So there was this girl in college. There always is.
Her name was Samantha, and she thought the Madison Avenue advertising frogs were about the funniest things ever created. We spent several months asking each other to lunch by saying “A little something from the grill, Jill?” and responding appropriately. Once she explained it to me, anyway. I had never seen the movie.
When I hit teenagerhood around 1984 and was at my most insufferable, the Muppets were among many, many things I lost interest in, as teenagers often will. So I passed on The Muppets Take Manhattan. I didn’t see this movie for many years and, to be honest, I found it really disappointing when I finally did. Watching it with our son this morning didn’t change my mind. It’s a very mediocre outing for the gang, easily the least of the first three installments. It is punctuated with some incredibly funny moments, as it should be, and our kid howled with laughter several times, but by the end – possibly in part because of that endless end – he was halfway to tuning out.
Focusing on the bright moments for now, there are the advertising frogs, who really are hilarious. There’s Joan Rivers, painting makeup all over Miss Piggy. There’s the narrowed-eyes variant of Miss Piggy, finally losing her temper after several raging incidents of jealousy, going after a mugger on roller skates. In point of fact, Miss Piggy is really the best thing about this movie, and the mugger scene comes to a brilliant climax with one of the funniest moments in any Muppet outing ever, when Gregory Hines attempts to mediate / escalate their argument. If we woke the neighbors roaring over this sequence this morning, we apologize.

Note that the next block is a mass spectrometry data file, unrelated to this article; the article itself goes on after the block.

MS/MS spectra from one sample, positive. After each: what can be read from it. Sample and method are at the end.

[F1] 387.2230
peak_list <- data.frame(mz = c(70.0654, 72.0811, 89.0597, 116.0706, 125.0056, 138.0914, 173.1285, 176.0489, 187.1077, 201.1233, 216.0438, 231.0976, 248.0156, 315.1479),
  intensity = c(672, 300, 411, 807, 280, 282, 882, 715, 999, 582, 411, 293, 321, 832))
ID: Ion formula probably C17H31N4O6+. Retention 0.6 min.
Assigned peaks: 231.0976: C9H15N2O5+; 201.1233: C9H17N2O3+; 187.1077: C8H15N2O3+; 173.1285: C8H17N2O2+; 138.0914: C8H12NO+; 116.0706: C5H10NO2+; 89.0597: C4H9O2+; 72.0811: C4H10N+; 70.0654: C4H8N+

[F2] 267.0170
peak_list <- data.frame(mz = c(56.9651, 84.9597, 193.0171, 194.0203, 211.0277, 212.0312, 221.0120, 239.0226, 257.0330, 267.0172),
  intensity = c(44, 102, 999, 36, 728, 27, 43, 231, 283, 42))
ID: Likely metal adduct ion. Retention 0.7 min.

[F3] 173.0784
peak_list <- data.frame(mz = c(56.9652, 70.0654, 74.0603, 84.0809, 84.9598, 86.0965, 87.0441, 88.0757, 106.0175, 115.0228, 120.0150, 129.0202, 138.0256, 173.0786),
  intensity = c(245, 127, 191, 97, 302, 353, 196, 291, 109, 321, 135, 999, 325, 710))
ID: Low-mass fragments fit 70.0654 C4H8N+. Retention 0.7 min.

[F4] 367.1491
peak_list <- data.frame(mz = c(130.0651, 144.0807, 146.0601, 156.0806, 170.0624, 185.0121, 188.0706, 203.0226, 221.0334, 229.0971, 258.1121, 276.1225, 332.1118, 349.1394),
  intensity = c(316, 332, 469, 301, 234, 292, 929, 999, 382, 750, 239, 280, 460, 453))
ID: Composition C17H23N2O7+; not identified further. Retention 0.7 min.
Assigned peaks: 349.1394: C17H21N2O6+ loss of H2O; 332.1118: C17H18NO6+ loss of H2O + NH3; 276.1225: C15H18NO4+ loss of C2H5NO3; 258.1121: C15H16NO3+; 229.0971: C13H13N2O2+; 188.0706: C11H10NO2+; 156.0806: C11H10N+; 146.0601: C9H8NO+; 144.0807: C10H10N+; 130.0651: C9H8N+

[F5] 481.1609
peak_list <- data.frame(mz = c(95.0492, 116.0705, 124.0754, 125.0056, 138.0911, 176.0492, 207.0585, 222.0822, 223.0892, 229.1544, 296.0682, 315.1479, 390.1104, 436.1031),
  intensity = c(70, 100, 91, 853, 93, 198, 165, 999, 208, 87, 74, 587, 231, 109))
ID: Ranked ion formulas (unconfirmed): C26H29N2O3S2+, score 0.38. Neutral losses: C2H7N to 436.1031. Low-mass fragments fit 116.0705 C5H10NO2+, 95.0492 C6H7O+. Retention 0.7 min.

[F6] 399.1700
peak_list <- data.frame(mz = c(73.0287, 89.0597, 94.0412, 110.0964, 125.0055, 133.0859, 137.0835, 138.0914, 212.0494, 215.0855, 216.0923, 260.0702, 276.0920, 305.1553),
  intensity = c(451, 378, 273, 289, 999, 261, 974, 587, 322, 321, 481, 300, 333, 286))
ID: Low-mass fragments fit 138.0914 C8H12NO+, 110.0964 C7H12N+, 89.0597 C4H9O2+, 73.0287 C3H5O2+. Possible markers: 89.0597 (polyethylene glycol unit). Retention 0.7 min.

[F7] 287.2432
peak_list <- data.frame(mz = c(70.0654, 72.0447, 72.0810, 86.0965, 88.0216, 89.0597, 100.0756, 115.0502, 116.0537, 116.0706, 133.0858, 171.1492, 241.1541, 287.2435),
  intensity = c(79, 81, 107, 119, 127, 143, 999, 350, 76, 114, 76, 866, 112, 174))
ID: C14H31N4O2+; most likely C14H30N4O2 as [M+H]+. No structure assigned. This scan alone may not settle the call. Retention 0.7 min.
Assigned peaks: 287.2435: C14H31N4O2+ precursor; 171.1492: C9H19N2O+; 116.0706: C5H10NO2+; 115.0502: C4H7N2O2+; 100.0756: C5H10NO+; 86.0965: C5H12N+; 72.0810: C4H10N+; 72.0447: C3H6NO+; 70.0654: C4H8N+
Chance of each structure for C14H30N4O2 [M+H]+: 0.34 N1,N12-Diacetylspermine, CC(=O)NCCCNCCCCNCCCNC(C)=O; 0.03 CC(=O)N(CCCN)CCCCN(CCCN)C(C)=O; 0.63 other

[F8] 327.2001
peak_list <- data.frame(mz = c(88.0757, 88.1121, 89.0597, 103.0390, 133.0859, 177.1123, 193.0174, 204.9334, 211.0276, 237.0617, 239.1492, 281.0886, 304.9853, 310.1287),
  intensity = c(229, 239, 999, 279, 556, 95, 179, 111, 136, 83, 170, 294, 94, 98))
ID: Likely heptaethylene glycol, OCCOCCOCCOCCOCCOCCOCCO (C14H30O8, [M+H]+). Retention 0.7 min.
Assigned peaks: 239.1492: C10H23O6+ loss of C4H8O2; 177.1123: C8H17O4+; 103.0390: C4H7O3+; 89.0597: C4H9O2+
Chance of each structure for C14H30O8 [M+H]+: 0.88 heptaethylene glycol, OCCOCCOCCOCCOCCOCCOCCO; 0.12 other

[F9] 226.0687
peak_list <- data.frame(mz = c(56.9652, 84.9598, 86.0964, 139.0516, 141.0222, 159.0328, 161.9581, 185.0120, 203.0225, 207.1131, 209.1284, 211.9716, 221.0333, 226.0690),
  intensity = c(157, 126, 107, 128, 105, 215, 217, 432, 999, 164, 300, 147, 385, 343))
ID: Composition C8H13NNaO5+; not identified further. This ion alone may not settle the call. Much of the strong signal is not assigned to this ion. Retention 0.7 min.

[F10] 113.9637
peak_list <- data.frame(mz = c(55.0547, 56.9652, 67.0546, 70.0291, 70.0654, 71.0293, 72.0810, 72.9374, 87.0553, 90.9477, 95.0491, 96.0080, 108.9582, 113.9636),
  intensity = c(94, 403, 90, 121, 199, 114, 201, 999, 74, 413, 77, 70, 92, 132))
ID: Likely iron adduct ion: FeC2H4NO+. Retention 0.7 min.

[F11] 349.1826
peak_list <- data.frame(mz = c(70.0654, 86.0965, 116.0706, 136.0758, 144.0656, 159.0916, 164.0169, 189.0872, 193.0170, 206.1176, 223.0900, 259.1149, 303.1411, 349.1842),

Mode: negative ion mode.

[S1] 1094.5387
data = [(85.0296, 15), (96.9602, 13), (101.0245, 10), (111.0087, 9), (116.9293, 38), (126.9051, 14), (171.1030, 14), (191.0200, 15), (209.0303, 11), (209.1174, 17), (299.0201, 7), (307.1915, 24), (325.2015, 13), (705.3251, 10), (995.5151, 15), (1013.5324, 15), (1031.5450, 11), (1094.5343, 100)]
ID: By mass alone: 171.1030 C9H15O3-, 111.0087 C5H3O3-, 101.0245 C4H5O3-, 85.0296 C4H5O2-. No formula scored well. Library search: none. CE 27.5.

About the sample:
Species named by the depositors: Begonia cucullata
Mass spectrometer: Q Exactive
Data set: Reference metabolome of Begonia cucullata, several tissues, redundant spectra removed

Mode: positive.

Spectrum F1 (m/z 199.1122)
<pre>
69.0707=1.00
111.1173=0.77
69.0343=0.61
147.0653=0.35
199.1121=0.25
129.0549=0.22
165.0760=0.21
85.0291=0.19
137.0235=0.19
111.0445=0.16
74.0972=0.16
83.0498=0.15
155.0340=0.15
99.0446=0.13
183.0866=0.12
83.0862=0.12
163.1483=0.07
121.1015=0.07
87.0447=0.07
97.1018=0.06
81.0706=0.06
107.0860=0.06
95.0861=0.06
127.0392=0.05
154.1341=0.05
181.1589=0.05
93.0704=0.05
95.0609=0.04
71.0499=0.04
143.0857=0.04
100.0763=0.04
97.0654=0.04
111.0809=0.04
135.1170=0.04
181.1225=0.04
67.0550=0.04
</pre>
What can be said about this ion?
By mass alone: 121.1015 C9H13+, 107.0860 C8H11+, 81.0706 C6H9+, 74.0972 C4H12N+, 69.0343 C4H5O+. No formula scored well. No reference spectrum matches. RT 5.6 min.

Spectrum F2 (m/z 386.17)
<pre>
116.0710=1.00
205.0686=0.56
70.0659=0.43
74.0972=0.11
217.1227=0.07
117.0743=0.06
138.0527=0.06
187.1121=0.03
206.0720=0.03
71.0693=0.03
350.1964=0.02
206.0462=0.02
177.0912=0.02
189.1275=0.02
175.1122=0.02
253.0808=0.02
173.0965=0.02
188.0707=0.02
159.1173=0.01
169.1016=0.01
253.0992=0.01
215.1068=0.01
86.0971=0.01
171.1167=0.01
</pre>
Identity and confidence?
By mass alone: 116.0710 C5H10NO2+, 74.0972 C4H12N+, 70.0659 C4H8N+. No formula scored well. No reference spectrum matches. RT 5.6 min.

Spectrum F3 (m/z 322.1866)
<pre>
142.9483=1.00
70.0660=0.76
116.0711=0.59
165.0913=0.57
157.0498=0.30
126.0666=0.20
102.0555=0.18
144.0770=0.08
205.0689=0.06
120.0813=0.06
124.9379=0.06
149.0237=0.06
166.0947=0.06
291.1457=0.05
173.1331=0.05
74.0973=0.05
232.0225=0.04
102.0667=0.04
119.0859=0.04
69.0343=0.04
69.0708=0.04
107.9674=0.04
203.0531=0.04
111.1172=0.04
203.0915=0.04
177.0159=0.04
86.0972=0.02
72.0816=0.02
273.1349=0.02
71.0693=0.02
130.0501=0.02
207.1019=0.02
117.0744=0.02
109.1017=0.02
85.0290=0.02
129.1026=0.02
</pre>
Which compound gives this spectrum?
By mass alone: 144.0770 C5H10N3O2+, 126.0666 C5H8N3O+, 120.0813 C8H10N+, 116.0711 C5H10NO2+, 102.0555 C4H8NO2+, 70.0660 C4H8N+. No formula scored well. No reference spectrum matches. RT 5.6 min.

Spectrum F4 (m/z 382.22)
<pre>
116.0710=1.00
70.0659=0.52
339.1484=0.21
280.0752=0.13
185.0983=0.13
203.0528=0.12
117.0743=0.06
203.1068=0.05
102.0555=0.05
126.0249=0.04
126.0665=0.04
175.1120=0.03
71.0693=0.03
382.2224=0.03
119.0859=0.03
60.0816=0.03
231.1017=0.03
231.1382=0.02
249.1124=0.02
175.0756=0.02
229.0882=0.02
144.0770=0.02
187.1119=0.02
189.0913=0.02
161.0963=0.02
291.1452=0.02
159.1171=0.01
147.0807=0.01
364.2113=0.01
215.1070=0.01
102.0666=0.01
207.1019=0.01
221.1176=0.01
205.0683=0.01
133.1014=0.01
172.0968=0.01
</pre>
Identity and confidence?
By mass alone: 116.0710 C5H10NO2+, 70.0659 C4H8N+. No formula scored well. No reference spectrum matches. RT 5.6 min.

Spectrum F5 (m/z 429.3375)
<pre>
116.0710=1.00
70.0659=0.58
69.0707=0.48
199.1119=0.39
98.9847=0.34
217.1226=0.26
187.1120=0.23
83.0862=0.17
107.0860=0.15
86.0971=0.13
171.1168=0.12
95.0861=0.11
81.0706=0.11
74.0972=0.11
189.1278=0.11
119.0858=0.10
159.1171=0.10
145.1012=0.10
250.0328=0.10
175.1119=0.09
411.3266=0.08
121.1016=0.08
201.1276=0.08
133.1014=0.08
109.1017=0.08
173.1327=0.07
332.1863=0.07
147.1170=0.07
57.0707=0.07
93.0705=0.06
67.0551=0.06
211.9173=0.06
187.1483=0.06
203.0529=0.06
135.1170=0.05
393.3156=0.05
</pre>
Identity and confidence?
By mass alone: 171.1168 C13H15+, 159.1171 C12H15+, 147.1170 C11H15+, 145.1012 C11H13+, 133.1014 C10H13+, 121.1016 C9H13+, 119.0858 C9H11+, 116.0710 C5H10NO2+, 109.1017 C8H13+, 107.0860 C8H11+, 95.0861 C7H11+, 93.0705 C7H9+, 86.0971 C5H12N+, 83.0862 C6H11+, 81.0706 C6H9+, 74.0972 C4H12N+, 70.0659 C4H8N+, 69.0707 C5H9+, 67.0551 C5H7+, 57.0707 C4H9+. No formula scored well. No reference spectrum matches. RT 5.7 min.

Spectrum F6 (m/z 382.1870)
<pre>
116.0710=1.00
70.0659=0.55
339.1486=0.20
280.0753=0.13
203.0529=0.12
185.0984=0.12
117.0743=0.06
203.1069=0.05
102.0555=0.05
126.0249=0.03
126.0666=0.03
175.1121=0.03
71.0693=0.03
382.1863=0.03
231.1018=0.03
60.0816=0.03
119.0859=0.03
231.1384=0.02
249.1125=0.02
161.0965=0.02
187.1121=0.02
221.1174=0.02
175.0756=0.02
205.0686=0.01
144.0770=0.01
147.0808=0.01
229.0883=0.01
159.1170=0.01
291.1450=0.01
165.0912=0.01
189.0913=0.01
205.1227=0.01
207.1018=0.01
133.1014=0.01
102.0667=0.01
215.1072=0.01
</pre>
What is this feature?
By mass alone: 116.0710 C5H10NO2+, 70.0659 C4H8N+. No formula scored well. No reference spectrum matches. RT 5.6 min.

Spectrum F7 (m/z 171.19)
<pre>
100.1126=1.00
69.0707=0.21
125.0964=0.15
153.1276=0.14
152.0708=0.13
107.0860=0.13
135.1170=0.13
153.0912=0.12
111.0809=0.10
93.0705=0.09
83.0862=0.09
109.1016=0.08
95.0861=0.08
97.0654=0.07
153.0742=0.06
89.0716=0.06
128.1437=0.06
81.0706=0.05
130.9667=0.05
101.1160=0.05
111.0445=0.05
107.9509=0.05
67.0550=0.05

When I put the calendar for our blog together, I couldn’t have known that this would come up in the rotation right after Disney+ added 118 episodes of The Muppet Show to their rotation. We’ve watched a few over the last several days – the triumphant and utterly amazing Marty Feldman appearance, the uncut Vincent Prince show with its closing number restored – and Manhattan badly sags after the explosive 27 minutes of lunacy in even the worst of the TV episodes. The movie starts introducing the generation of Muppets I never liked: Rizzo the Rat, the bears, the Muppet Babies. (I swear the voice actors in that cartoon were going out of their way to make every single character sound like nails on a chalkboard!) I wish I liked the human actors, but I don’t.
The Muppets Take Manhattan may be a lackluster movie, but there’s still some Muppet spirit in it. For example, during the closing wedding scene, some doves are released. Our son asked “Where did those birds come from?” and I replied “The Creature Shop.” Wokka-wokka-wokka!